| f(θ)|2=dσ/dΩ f(θ) is a measure of amplitude of an electron wave scattered from an isolated atom | f(θ)|2 is proportional to the scattered intesity

Atomic scattering factor f(θ)
ANGLE VARIATION Both the differential cross section and the scattering factor are simply measures of how the electron-scattering intensity varies with θ. Incident beams Scattered/diffracted beams 1.2 1.0 0.8 0.6 0.4 0.2 Sin(θ)/λ (nm-1) Au Cu Al f(θ) (nm)

The scattering process
The incomming wave: ψ= ψ0exp2πikIr The scattering process can be described by: ψ= ψ0(exp2πikIr + if(θ)(exp2πikr)/r) kI Scattered amplitude: ψsc= ψ0f(θ)(exp2πikr)/r NB! There is a phase shift of 90o between the incident and the scattered beams. (see page 46, chapter 3 for more info) θ Constructive interference

The structure factor F(θ)
Acel=(exp2πikr)/r Σfi(θ)exp2πiK.ri K=? and ri= ? F(θ) is a measure of the amplitude scattered by a unit cell of a crystal structure The amplitude (and hence its square, the intensity) of scattering is influenced by the type of atom (f(y)), the position of the atom in the cell (x,y,z), and the specific atomic planes (hkl) that make up the crystal structure. The intensity: IF(θ)I2 Under specific conditions, electrons scattering in a crystal may result in ZERO scattered intensity.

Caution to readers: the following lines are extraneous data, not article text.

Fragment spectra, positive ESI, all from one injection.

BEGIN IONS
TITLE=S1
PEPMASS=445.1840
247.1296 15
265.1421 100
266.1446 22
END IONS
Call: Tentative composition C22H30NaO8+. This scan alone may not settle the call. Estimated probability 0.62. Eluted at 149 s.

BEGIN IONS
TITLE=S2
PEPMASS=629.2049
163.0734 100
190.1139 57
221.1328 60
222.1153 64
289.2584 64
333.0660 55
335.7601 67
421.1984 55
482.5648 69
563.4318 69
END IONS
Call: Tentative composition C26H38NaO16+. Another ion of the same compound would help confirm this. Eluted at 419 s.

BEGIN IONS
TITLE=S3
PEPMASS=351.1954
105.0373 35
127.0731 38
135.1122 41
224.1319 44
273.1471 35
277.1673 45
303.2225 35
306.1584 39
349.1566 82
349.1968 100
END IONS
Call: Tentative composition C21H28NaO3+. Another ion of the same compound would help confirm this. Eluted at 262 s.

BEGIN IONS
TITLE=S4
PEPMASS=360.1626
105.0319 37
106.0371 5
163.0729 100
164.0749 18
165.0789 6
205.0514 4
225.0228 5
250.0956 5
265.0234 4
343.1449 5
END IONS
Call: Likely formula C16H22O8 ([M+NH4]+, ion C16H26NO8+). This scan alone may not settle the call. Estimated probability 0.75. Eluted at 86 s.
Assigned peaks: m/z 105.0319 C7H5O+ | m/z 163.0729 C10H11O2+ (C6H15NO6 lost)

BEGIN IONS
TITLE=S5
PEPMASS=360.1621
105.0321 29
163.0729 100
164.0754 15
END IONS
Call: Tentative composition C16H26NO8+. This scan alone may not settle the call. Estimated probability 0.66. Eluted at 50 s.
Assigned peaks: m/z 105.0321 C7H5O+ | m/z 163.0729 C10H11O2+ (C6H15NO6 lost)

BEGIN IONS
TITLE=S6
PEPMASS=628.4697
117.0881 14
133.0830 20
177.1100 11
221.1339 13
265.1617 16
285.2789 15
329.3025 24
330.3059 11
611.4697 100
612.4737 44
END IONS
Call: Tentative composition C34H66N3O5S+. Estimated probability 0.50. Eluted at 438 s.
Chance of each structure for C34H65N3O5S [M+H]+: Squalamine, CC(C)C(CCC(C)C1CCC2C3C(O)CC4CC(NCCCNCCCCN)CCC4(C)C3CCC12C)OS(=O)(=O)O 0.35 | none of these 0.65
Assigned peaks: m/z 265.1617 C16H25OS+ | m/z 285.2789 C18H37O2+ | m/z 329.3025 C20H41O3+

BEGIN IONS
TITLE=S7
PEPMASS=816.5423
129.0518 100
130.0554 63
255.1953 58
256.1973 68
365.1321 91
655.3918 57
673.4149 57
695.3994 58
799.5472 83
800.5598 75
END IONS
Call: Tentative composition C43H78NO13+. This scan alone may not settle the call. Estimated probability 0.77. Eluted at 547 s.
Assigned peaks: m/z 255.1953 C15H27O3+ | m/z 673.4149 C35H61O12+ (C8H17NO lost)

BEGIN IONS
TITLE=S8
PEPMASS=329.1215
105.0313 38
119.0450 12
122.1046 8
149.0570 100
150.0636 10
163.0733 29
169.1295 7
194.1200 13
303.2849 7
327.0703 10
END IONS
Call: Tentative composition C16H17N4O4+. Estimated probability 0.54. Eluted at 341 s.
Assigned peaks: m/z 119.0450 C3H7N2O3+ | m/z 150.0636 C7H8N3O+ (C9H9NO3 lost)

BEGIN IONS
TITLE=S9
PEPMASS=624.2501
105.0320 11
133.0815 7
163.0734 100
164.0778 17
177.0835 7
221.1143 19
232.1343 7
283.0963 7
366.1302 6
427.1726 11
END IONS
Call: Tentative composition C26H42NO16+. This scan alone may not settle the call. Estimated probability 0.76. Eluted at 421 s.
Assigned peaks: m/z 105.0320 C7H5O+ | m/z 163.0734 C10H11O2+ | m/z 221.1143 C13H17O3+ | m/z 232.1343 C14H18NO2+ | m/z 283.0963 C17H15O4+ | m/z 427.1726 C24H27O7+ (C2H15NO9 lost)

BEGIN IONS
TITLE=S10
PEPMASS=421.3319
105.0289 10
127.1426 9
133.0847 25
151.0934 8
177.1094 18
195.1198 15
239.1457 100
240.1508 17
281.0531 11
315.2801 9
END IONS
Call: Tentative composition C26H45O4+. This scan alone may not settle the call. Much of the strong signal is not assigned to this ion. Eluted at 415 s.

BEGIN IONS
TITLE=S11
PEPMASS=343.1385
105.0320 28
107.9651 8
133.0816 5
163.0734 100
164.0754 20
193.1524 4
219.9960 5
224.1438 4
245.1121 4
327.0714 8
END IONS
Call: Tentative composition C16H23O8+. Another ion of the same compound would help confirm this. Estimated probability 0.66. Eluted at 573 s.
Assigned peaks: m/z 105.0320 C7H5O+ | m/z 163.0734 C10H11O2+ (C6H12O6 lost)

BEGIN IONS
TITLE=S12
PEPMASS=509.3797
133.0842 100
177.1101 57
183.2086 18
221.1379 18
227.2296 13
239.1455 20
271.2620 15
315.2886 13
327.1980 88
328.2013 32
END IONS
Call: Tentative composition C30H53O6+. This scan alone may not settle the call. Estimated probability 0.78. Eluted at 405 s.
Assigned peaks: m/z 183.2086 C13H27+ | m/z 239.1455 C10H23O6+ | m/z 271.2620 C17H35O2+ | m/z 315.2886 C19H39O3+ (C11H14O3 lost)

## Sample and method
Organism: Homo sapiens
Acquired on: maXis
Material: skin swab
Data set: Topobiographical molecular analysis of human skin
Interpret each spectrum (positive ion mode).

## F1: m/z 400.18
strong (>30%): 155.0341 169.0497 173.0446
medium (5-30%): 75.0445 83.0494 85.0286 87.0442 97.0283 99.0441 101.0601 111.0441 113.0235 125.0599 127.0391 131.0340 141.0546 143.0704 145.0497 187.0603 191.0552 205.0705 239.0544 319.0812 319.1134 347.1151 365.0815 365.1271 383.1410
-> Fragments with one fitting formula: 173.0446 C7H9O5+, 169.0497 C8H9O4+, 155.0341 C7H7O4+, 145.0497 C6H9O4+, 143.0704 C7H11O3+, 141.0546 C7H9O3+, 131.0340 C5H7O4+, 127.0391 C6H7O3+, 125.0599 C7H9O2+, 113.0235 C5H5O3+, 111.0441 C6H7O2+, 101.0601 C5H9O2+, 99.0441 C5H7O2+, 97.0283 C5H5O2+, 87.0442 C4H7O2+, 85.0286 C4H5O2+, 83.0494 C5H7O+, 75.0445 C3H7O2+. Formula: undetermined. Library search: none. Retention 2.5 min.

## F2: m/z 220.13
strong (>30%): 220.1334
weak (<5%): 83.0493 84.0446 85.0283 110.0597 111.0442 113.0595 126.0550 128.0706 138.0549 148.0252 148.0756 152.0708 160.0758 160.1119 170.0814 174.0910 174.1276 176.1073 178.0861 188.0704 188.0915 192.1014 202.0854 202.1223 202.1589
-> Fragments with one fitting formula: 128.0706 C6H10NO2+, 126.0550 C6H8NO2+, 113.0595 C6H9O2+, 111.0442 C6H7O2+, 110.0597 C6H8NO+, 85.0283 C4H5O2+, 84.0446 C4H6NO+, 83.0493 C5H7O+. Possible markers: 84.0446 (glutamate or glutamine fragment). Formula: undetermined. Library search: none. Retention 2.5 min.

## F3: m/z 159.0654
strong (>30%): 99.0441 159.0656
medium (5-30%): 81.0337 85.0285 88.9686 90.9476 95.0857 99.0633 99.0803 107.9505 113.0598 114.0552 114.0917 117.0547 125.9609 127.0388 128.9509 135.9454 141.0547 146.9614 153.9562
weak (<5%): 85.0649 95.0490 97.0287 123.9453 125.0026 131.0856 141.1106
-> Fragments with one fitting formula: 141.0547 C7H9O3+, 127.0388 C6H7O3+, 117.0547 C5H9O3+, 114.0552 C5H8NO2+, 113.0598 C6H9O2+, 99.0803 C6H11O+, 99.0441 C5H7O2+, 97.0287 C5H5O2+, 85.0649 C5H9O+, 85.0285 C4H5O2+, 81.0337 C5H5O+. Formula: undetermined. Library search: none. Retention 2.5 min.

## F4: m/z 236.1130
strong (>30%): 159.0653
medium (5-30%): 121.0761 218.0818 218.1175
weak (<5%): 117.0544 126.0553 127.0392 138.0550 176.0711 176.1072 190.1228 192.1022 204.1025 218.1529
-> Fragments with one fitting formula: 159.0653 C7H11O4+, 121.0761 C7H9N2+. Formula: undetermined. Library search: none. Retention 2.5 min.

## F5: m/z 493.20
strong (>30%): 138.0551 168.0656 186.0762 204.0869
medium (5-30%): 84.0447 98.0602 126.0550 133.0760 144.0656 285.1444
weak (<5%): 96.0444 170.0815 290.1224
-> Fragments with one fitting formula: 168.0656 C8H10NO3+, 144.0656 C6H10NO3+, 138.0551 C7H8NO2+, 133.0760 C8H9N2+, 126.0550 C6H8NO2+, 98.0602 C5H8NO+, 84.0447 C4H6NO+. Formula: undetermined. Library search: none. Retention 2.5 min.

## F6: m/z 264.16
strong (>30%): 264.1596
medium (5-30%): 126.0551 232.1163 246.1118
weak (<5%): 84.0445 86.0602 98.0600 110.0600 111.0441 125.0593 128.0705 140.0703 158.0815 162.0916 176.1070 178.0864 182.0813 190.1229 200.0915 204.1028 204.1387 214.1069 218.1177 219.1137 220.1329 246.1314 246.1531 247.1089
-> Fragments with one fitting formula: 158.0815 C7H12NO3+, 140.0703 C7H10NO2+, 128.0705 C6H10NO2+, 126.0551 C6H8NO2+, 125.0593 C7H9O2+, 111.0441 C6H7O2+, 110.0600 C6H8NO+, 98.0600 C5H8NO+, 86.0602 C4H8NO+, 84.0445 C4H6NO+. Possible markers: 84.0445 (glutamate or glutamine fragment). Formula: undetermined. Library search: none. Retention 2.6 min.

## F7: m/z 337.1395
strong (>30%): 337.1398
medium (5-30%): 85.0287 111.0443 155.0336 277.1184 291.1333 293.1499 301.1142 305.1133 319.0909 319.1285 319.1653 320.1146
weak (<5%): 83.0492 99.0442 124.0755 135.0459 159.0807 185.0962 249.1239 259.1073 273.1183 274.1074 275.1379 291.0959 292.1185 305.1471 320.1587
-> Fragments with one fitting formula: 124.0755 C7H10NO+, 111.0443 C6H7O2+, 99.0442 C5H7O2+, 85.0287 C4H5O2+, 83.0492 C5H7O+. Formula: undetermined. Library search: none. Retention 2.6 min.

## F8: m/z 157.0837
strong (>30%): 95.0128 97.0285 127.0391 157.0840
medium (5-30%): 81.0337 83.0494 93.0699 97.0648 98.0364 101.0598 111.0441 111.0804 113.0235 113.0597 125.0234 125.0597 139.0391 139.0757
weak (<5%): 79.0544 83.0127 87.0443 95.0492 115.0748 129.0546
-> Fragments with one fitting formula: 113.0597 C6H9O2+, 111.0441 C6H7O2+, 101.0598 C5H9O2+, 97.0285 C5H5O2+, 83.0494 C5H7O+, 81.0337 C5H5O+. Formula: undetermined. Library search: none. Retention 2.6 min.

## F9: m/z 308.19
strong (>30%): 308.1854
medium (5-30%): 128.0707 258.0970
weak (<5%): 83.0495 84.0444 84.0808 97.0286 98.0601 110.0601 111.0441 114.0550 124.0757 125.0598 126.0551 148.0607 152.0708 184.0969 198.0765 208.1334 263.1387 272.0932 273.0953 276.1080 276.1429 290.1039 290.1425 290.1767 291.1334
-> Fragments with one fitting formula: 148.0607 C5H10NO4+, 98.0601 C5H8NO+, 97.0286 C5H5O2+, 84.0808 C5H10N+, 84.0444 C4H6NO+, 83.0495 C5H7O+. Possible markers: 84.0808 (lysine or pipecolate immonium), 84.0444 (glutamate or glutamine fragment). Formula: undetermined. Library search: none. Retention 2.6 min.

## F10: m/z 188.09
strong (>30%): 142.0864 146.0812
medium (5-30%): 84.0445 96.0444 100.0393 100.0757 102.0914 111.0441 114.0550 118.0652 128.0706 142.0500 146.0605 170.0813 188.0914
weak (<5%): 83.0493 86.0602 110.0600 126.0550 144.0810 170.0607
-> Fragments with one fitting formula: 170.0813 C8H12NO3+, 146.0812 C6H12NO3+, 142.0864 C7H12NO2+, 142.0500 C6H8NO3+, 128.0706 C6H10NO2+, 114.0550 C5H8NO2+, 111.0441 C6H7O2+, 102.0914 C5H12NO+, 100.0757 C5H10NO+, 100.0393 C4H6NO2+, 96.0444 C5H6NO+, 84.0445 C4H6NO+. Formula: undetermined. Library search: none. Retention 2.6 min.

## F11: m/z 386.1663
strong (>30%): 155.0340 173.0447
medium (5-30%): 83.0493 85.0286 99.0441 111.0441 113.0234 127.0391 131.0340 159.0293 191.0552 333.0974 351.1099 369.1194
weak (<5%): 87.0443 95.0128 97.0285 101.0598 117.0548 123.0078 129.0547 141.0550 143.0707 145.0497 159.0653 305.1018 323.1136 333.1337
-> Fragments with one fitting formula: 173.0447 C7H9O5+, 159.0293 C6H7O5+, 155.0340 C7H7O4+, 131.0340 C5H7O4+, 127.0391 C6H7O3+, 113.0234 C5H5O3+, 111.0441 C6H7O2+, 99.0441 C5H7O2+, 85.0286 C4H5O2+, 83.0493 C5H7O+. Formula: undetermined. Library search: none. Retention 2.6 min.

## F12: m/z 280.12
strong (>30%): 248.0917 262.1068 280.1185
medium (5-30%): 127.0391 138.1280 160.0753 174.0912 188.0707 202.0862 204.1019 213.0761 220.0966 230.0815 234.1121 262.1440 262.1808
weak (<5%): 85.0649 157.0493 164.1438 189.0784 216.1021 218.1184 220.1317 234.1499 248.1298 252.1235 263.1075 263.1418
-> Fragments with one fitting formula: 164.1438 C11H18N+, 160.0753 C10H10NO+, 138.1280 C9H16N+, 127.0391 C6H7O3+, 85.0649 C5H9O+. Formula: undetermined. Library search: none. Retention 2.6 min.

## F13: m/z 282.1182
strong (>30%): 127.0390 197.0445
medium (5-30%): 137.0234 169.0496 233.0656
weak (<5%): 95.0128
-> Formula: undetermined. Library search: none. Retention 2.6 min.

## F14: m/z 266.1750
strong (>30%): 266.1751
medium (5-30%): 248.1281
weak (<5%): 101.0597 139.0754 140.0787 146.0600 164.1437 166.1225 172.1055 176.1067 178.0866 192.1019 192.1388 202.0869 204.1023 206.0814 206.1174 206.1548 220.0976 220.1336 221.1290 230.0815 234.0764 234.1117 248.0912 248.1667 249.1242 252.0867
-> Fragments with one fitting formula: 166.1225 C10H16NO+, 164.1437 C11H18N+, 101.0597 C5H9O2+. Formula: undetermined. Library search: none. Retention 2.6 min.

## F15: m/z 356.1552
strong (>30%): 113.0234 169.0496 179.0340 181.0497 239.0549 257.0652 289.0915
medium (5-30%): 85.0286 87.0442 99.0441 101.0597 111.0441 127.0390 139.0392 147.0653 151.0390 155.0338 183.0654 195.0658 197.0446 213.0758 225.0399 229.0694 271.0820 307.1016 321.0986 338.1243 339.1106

Inelastic scattering processes
Ionization of inner shells Auger electrons X-rays Light Continuous X-rays/Bremsstrahlung Exitation of conducton or valence electrons Plasmon exitation Phonon exitations Localized processes Non- localized SE Collective oscillations Non- localized

Ionization of inner shells
Electron Auger electron or x-ray Valence K L M Electron shell K L M 1s2 2s2 2p2 2p4 3s2 3p2 3p4 3d4 3d6 Characteristic x-ray emitted or Auger electron ejected after relaxation of inner state. Low energy photons (cathodoluminescence) when relaxation of outer stat.